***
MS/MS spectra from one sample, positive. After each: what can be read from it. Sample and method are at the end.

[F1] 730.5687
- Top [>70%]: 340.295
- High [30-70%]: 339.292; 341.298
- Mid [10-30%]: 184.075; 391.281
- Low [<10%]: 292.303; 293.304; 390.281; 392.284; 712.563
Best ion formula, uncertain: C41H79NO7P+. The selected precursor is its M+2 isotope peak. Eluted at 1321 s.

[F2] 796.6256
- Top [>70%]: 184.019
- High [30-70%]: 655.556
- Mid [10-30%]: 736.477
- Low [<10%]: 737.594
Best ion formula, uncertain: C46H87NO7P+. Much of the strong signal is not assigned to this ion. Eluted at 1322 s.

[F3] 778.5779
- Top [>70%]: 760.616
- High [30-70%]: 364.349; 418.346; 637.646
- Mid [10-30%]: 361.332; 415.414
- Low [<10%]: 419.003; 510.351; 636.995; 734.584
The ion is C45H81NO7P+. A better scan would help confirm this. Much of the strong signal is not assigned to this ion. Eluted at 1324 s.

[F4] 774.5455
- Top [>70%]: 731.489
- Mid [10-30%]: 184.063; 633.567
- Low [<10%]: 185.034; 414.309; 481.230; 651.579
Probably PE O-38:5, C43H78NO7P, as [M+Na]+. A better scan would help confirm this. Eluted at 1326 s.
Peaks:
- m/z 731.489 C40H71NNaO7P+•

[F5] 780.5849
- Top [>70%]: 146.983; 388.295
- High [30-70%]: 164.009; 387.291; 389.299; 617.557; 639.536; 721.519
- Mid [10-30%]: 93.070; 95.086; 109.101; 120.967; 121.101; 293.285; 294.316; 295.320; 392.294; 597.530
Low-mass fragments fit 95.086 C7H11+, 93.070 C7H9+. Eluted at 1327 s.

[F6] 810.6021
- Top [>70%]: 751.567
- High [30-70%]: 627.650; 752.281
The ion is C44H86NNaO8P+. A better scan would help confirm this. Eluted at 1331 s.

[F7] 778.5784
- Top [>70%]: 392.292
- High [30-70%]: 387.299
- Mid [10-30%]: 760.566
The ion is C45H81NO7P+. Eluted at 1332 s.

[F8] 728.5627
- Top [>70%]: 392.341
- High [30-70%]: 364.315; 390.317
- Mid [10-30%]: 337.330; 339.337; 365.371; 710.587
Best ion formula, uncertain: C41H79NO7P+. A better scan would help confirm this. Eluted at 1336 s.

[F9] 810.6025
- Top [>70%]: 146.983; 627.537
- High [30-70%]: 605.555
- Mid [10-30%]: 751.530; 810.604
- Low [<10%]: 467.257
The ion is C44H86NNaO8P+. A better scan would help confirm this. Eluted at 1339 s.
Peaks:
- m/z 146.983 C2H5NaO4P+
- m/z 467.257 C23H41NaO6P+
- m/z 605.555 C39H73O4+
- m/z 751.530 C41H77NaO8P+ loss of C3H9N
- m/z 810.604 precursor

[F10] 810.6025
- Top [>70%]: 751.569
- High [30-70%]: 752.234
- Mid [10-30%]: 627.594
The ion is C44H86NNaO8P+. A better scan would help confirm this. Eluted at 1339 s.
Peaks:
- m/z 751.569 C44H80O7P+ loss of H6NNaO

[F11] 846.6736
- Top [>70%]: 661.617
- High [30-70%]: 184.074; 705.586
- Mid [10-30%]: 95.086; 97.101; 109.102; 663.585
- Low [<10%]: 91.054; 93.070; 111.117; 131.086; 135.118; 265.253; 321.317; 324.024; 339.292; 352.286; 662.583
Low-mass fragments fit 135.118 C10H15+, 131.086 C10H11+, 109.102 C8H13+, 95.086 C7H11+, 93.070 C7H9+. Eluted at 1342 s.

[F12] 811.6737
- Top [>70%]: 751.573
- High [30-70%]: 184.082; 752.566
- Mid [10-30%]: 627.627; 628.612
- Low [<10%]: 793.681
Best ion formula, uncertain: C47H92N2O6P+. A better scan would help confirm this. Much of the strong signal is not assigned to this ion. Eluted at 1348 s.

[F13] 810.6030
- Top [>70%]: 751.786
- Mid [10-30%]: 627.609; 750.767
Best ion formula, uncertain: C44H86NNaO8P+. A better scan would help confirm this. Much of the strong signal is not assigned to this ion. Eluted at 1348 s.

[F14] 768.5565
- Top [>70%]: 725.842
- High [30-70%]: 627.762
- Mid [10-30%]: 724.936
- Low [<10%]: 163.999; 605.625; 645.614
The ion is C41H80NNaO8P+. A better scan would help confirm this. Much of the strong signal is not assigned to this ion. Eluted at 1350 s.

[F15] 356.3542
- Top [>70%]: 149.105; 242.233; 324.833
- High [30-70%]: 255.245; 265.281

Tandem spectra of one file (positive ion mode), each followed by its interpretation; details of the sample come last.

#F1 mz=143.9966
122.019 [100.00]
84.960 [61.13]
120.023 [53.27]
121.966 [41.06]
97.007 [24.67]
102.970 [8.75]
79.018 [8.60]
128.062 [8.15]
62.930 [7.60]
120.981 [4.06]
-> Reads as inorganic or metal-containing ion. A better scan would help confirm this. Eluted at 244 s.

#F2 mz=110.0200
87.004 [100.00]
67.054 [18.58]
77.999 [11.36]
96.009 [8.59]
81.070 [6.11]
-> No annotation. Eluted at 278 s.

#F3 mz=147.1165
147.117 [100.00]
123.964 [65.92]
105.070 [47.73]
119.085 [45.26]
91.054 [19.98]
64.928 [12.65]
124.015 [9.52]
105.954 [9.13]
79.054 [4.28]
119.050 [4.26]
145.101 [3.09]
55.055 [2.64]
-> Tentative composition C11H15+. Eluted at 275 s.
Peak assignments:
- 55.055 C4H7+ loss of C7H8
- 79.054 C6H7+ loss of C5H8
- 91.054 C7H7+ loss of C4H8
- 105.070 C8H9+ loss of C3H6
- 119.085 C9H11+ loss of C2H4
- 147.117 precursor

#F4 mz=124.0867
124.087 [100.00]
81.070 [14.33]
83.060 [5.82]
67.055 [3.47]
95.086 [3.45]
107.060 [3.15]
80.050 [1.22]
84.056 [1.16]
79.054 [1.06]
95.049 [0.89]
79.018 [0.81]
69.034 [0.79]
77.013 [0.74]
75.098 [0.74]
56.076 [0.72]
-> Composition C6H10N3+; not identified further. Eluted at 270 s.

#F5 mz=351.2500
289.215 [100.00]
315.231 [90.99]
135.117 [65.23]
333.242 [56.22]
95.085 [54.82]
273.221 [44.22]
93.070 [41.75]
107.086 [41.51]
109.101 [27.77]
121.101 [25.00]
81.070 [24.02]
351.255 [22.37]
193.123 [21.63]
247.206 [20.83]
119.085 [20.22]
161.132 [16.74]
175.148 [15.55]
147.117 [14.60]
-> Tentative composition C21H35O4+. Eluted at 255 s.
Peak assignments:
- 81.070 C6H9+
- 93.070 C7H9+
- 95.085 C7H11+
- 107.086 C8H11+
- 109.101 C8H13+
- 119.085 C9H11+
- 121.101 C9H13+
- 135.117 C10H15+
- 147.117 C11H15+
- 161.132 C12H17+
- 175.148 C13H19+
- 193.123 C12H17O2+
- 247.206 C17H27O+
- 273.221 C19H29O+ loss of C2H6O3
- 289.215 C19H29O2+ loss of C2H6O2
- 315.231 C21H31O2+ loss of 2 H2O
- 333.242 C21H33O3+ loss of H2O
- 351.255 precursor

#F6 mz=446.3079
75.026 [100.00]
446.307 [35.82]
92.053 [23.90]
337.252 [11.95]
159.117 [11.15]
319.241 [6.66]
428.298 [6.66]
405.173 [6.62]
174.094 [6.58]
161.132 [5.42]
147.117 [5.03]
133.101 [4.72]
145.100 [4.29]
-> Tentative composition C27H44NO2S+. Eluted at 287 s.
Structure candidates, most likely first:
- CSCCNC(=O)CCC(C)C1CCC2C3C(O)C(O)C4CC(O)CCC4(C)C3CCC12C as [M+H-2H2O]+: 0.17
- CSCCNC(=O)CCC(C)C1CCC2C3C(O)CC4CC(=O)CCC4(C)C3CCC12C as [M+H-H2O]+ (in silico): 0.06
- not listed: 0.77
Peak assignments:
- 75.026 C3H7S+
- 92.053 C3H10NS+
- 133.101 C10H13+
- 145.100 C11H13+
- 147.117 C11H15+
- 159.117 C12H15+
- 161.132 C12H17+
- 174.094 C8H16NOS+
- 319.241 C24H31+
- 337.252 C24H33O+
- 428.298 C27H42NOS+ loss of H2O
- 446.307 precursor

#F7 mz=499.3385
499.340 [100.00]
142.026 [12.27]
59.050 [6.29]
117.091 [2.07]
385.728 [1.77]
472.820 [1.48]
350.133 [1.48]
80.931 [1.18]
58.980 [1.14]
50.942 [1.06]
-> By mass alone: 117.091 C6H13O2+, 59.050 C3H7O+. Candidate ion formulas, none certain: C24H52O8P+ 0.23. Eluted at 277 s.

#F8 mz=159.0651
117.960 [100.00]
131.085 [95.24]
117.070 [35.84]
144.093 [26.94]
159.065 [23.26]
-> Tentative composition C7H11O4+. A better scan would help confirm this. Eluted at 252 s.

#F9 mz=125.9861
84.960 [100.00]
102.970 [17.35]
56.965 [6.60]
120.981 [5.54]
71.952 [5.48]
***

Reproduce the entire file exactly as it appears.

MS/MS spectra from one sample, positive. After each: what can be read from it. Sample and method are at the end.

[F1] 730.5687
- Top [>70%]: 340.295
- High [30-70%]: 339.292; 341.298
- Mid [10-30%]: 184.075; 391.281
- Low [<10%]: 292.303; 293.304; 390.281; 392.284; 712.563
Best ion formula, uncertain: C41H79NO7P+. The selected precursor is its M+2 isotope peak. Eluted at 1321 s.

[F2] 796.6256
- Top [>70%]: 184.019
- High [30-70%]: 655.556
- Mid [10-30%]: 736.477
- Low [<10%]: 737.594
Best ion formula, uncertain: C46H87NO7P+. Much of the strong signal is not assigned to this ion. Eluted at 1322 s.

[F3] 778.5779
- Top [>70%]: 760.616
- High [30-70%]: 364.349; 418.346; 637.646
- Mid [10-30%]: 361.332; 415.414
- Low [<10%]: 419.003; 510.351; 636.995; 734.584
The ion is C45H81NO7P+. A better scan would help confirm this. Much of the strong signal is not assigned to this ion. Eluted at 1324 s.

[F4] 774.5455
- Top [>70%]: 731.489
- Mid [10-30%]: 184.063; 633.567
- Low [<10%]: 185.034; 414.309; 481.230; 651.579
Probably PE O-38:5, C43H78NO7P, as [M+Na]+. A better scan would help confirm this. Eluted at 1326 s.
Peaks:
- m/z 731.489 C40H71NNaO7P+•

[F5] 780.5849
- Top [>70%]: 146.983; 388.295
- High [30-70%]: 164.009; 387.291; 389.299; 617.557; 639.536; 721.519
- Mid [10-30%]: 93.070; 95.086; 109.101; 120.967; 121.101; 293.285; 294.316; 295.320; 392.294; 597.530
Low-mass fragments fit 95.086 C7H11+, 93.070 C7H9+. Eluted at 1327 s.

[F6] 810.6021
- Top [>70%]: 751.567
- High [30-70%]: 627.650; 752.281
The ion is C44H86NNaO8P+. A better scan would help confirm this. Eluted at 1331 s.

[F7] 778.5784
- Top [>70%]: 392.292
- High [30-70%]: 387.299
- Mid [10-30%]: 760.566
The ion is C45H81NO7P+. Eluted at 1332 s.

[F8] 728.5627
- Top [>70%]: 392.341
- High [30-70%]: 364.315; 390.317
- Mid [10-30%]: 337.330; 339.337; 365.371; 710.587
Best ion formula, uncertain: C41H79NO7P+. A better scan would help confirm this. Eluted at 1336 s.

[F9] 810.6025
- Top [>70%]: 146.983; 627.537
- High [30-70%]: 605.555
- Mid [10-30%]: 751.530; 810.604
- Low [<10%]: 467.257
The ion is C44H86NNaO8P+. A better scan would help confirm this. Eluted at 1339 s.
Peaks:
- m/z 146.983 C2H5NaO4P+
- m/z 467.257 C23H41NaO6P+
- m/z 605.555 C39H73O4+
- m/z 751.530 C41H77NaO8P+ loss of C3H9N
- m/z 810.604 precursor

[F10] 810.6025
- Top [>70%]: 751.569
- High [30-70%]: 752.234
- Mid [10-30%]: 627.594
The ion is C44H86NNaO8P+. A better scan would help confirm this. Eluted at 1339 s.
Peaks:
- m/z 751.569 C44H80O7P+ loss of H6NNaO

[F11] 846.6736
- Top [>70%]: 661.617
- High [30-70%]: 184.074; 705.586
- Mid [10-30%]: 95.086; 97.101; 109.102; 663.585
- Low [<10%]: 91.054; 93.070; 111.117; 131.086; 135.118; 265.253; 321.317; 324.024; 339.292; 352.286; 662.583
Low-mass fragments fit 135.118 C10H15+, 131.086 C10H11+, 109.102 C8H13+, 95.086 C7H11+, 93.070 C7H9+. Eluted at 1342 s.

[F12] 811.6737
- Top [>70%]: 751.573
- High [30-70%]: 184.082; 752.566
- Mid [10-30%]: 627.627; 628.612
- Low [<10%]: 793.681
Best ion formula, uncertain: C47H92N2O6P+. A better scan would help confirm this. Much of the strong signal is not assigned to this ion. Eluted at 1348 s.

[F13] 810.6030
- Top [>70%]: 751.786
- Mid [10-30%]: 627.609; 750.767
Best ion formula, uncertain: C44H86NNaO8P+. A better scan would help confirm this. Much of the strong signal is not assigned to this ion. Eluted at 1348 s.

[F14] 768.5565
- Top [>70%]: 725.842
- High [30-70%]: 627.762
- Mid [10-30%]: 724.936
- Low [<10%]: 163.999; 605.625; 645.614
The ion is C41H80NNaO8P+. A better scan would help confirm this. Much of the strong signal is not assigned to this ion. Eluted at 1350 s.

[F15] 356.3542
- Top [>70%]: 149.105; 242.233; 324.833
- High [30-70%]: 255.245; 265.281

Tandem spectra of one file (positive ion mode), each followed by its interpretation; details of the sample come last.

#F1 mz=143.9966
122.019 [100.00]
84.960 [61.13]
120.023 [53.27]
121.966 [41.06]
97.007 [24.67]
102.970 [8.75]
79.018 [8.60]
128.062 [8.15]
62.930 [7.60]
120.981 [4.06]
-> Reads as inorganic or metal-containing ion. A better scan would help confirm this. Eluted at 244 s.

#F2 mz=110.0200
87.004 [100.00]
67.054 [18.58]
77.999 [11.36]
96.009 [8.59]
81.070 [6.11]
-> No annotation. Eluted at 278 s.

#F3 mz=147.1165
147.117 [100.00]
123.964 [65.92]
105.070 [47.73]
119.085 [45.26]
91.054 [19.98]
64.928 [12.65]
124.015 [9.52]
105.954 [9.13]
79.054 [4.28]
119.050 [4.26]
145.101 [3.09]
55.055 [2.64]
-> Tentative composition C11H15+. Eluted at 275 s.
Peak assignments:
- 55.055 C4H7+ loss of C7H8
- 79.054 C6H7+ loss of C5H8
- 91.054 C7H7+ loss of C4H8
- 105.070 C8H9+ loss of C3H6
- 119.085 C9H11+ loss of C2H4
- 147.117 precursor

#F4 mz=124.0867
124.087 [100.00]
81.070 [14.33]
83.060 [5.82]
67.055 [3.47]
95.086 [3.45]
107.060 [3.15]
80.050 [1.22]
84.056 [1.16]
79.054 [1.06]
95.049 [0.89]
79.018 [0.81]
69.034 [0.79]
77.013 [0.74]
75.098 [0.74]
56.076 [0.72]
-> Composition C6H10N3+; not identified further. Eluted at 270 s.

#F5 mz=351.2500
289.215 [100.00]
315.231 [90.99]
135.117 [65.23]
333.242 [56.22]
95.085 [54.82]
273.221 [44.22]
93.070 [41.75]
107.086 [41.51]
109.101 [27.77]
121.101 [25.00]
81.070 [24.02]
351.255 [22.37]
193.123 [21.63]
247.206 [20.83]
119.085 [20.22]
161.132 [16.74]
175.148 [15.55]
147.117 [14.60]
-> Tentative composition C21H35O4+. Eluted at 255 s.
Peak assignments:
- 81.070 C6H9+
- 93.070 C7H9+
- 95.085 C7H11+
- 107.086 C8H11+
- 109.101 C8H13+
- 119.085 C9H11+
- 121.101 C9H13+
- 135.117 C10H15+
- 147.117 C11H15+
- 161.132 C12H17+
- 175.148 C13H19+
- 193.123 C12H17O2+
- 247.206 C17H27O+
- 273.221 C19H29O+ loss of C2H6O3
- 289.215 C19H29O2+ loss of C2H6O2
- 315.231 C21H31O2+ loss of 2 H2O
- 333.242 C21H33O3+ loss of H2O
- 351.255 precursor

#F6 mz=446.3079
75.026 [100.00]
446.307 [35.82]
92.053 [23.90]
337.252 [11.95]
159.117 [11.15]
319.241 [6.66]
428.298 [6.66]
405.173 [6.62]
174.094 [6.58]
161.132 [5.42]
147.117 [5.03]
133.101 [4.72]
145.100 [4.29]
-> Tentative composition C27H44NO2S+. Eluted at 287 s.
Structure candidates, most likely first:
- CSCCNC(=O)CCC(C)C1CCC2C3C(O)C(O)C4CC(O)CCC4(C)C3CCC12C as [M+H-2H2O]+: 0.17
- CSCCNC(=O)CCC(C)C1CCC2C3C(O)CC4CC(=O)CCC4(C)C3CCC12C as [M+H-H2O]+ (in silico): 0.06
- not listed: 0.77
Peak assignments:
- 75.026 C3H7S+
- 92.053 C3H10NS+
- 133.101 C10H13+
- 145.100 C11H13+
- 147.117 C11H15+
- 159.117 C12H15+
- 161.132 C12H17+
- 174.094 C8H16NOS+
- 319.241 C24H31+
- 337.252 C24H33O+
- 428.298 C27H42NOS+ loss of H2O
- 446.307 precursor

#F7 mz=499.3385
499.340 [100.00]
142.026 [12.27]
59.050 [6.29]
117.091 [2.07]
385.728 [1.77]
472.820 [1.48]
350.133 [1.48]
80.931 [1.18]
58.980 [1.14]
50.942 [1.06]
-> By mass alone: 117.091 C6H13O2+, 59.050 C3H7O+. Candidate ion formulas, none certain: C24H52O8P+ 0.23. Eluted at 277 s.

#F8 mz=159.0651
117.960 [100.00]
131.085 [95.24]
117.070 [35.84]
144.093 [26.94]
159.065 [23.26]
-> Tentative composition C7H11O4+. A better scan would help confirm this. Eluted at 252 s.

#F9 mz=125.9861
84.960 [100.00]
102.970 [17.35]
56.965 [6.60]
120.981 [5.54]
71.952 [5.48]